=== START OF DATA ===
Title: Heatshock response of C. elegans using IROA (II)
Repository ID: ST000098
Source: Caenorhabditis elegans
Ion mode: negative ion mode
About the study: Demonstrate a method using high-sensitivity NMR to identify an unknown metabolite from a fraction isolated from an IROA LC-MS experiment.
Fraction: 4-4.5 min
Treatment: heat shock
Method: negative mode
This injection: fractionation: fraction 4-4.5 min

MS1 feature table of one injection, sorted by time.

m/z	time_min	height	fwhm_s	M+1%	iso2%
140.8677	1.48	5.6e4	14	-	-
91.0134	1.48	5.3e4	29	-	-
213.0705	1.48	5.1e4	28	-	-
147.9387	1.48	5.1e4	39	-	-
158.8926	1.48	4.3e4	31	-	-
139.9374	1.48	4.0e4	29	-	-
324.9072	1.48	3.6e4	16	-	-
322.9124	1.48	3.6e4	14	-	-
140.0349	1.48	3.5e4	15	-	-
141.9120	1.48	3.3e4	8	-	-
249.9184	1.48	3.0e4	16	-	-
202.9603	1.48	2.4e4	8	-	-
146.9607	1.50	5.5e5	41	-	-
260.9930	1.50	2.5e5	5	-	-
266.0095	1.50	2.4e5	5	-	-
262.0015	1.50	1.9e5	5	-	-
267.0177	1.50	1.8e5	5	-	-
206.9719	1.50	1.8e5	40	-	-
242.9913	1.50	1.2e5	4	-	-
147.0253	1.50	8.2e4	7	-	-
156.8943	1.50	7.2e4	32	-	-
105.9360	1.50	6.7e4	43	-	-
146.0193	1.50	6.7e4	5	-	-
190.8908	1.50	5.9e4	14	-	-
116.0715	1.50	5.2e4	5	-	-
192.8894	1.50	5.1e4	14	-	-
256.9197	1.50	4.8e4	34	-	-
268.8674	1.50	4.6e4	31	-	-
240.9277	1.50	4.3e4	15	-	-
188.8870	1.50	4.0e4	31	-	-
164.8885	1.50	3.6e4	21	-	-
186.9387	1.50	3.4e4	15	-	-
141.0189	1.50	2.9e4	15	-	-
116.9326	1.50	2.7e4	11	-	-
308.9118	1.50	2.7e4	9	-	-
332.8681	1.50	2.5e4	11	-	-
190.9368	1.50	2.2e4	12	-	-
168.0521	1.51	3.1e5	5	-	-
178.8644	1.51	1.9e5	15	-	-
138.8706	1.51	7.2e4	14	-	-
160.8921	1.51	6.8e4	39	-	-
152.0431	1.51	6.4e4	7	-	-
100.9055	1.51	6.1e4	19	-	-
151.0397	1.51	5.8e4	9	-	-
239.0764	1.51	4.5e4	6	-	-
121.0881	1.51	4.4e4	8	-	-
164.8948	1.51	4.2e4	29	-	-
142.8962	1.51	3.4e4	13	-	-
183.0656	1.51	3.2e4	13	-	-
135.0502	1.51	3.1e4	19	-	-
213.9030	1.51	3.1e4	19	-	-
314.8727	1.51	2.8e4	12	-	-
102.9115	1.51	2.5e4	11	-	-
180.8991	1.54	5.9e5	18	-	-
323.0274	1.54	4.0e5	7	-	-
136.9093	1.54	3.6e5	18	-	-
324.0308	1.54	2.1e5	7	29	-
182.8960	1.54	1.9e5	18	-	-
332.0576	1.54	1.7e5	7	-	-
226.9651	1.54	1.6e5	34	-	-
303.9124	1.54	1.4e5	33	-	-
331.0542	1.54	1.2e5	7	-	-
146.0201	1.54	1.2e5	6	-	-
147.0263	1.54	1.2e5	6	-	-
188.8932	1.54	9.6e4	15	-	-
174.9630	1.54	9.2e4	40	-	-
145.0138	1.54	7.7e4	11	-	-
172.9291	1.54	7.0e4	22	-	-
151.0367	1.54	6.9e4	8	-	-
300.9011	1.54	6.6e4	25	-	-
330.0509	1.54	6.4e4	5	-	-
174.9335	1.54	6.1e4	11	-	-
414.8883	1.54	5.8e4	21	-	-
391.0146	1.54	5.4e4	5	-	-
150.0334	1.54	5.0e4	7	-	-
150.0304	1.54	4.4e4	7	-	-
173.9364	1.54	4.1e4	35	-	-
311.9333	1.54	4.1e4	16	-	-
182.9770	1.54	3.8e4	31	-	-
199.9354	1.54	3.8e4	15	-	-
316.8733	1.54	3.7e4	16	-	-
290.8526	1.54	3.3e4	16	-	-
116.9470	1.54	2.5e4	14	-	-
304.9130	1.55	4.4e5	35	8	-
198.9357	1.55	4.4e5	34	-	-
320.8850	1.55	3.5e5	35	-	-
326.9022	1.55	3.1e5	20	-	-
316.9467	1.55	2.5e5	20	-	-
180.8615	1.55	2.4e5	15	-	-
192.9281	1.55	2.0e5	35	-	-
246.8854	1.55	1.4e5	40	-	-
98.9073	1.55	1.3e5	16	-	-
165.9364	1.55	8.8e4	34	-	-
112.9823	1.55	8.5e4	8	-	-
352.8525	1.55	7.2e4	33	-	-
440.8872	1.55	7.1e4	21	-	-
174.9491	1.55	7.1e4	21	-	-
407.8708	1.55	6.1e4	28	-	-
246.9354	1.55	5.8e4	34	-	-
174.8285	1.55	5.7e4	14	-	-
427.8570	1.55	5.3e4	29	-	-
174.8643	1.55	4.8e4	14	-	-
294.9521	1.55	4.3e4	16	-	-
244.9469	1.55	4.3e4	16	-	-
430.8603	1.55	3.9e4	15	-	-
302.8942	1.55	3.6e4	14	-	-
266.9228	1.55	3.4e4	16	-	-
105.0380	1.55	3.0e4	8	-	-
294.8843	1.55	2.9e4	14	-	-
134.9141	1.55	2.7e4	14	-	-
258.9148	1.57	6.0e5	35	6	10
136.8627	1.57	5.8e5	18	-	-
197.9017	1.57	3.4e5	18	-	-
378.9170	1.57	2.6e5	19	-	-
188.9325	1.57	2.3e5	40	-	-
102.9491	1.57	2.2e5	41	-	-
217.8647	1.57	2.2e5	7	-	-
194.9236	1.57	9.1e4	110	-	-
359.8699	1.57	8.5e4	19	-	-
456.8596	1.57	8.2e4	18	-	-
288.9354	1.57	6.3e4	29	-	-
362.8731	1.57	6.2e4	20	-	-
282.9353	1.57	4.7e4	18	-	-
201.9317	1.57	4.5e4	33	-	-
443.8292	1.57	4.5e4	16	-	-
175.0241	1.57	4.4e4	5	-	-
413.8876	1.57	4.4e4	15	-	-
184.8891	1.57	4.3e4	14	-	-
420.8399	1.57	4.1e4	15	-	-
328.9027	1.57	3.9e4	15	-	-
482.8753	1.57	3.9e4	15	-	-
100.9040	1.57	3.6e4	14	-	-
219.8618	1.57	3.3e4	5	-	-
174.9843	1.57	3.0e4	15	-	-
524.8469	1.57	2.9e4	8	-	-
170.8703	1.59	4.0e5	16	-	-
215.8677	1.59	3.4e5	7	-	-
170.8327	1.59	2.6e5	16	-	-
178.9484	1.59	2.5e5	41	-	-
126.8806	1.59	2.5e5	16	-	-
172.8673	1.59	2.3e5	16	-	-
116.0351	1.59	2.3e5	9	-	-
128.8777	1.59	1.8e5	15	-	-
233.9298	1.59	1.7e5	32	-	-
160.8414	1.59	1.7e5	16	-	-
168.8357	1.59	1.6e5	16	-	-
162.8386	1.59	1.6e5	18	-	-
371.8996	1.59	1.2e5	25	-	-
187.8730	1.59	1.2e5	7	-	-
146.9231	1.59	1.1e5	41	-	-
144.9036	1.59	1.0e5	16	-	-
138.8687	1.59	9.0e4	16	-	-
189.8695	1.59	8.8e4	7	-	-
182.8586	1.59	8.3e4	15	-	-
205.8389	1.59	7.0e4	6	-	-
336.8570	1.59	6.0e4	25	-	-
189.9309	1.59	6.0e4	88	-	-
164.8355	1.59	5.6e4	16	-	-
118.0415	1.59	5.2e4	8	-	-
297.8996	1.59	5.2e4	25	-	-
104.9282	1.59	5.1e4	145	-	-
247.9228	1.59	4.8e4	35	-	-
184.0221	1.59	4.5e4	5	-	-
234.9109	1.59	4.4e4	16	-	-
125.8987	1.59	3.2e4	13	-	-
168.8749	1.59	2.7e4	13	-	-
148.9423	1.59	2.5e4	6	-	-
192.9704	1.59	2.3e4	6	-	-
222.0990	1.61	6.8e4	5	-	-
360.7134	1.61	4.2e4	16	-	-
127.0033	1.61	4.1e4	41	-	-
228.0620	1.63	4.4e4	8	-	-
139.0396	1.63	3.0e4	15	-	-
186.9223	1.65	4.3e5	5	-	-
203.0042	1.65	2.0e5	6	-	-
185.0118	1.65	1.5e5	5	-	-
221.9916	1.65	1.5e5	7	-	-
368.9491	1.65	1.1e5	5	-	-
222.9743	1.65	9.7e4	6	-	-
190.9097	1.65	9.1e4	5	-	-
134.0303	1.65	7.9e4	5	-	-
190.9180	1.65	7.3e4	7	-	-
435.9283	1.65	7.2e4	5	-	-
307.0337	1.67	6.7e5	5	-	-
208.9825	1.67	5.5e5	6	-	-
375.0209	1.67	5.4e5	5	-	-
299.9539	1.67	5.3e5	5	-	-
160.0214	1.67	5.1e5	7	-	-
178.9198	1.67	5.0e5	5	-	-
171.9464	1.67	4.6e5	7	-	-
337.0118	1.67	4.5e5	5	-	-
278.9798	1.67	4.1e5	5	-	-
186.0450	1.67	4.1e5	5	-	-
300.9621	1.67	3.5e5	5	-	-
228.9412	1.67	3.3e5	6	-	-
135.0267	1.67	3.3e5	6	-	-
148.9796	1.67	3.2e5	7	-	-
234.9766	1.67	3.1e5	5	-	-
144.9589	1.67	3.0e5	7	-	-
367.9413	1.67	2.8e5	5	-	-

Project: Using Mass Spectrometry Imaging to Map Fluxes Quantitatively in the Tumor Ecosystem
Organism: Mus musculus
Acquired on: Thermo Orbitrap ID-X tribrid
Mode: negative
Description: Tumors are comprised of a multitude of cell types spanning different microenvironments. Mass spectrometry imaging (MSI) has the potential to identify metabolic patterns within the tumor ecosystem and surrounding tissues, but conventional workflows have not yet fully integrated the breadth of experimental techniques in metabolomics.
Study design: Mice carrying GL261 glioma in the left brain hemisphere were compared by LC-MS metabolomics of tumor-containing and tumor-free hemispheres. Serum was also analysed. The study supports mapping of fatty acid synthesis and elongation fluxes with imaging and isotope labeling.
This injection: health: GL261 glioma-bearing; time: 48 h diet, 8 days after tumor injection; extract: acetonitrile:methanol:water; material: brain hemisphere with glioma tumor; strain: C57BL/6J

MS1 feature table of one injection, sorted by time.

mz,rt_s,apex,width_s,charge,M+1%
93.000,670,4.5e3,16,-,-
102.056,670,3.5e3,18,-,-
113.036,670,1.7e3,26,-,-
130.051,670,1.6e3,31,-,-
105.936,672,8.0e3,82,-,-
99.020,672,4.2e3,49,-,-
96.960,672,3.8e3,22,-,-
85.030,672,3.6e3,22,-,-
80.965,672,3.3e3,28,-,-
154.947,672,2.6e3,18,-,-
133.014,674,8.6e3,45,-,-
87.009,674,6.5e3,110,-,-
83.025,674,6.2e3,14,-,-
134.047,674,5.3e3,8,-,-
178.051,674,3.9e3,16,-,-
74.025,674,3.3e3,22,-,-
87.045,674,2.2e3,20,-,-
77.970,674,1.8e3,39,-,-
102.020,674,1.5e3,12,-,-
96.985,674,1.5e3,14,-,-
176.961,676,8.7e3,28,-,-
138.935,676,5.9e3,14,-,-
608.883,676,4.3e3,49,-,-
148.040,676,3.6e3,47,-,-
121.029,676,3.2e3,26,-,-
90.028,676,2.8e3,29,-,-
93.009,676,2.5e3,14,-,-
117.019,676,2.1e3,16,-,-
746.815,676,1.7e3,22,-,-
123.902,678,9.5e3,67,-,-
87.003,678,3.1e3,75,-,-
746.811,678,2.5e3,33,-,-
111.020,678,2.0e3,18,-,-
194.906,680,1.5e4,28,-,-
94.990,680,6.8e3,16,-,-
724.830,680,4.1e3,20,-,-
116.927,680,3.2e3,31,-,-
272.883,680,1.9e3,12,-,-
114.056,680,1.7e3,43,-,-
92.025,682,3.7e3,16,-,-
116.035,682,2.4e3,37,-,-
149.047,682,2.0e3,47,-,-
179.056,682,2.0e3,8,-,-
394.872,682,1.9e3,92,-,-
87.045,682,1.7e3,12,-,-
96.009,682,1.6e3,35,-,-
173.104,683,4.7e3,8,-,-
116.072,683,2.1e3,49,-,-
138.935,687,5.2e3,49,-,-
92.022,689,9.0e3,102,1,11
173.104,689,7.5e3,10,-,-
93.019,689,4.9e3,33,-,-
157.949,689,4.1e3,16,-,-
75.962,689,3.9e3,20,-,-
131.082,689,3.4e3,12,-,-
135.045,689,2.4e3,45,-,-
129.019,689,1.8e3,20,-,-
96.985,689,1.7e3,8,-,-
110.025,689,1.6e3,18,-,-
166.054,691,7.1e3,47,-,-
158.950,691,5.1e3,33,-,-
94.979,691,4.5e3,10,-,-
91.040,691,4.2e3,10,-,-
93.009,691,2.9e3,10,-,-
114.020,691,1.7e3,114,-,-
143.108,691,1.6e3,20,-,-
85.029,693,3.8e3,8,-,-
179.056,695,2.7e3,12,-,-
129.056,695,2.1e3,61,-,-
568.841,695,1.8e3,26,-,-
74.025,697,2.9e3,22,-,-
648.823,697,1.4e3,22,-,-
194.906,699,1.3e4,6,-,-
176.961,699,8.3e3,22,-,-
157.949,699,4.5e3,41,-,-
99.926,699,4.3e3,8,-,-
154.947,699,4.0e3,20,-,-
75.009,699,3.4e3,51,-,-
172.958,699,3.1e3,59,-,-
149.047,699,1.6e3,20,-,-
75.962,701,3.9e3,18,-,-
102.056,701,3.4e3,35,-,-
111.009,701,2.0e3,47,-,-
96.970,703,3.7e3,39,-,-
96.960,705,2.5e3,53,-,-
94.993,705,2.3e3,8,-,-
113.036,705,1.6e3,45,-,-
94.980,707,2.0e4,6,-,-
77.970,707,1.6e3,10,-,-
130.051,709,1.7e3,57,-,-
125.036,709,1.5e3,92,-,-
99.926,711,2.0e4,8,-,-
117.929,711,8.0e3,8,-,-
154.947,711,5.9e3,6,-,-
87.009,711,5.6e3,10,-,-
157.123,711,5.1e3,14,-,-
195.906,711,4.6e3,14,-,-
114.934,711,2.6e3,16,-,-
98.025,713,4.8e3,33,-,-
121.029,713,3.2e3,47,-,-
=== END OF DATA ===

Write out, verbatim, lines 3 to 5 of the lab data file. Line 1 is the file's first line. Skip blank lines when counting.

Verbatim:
Source: Caenorhabditis elegans
Ion mode: negative ion mode
About the study: Demonstrate a method using high-sensitivity NMR to identify an unknown metabolite from a fraction isolated from an IROA LC-MS experiment.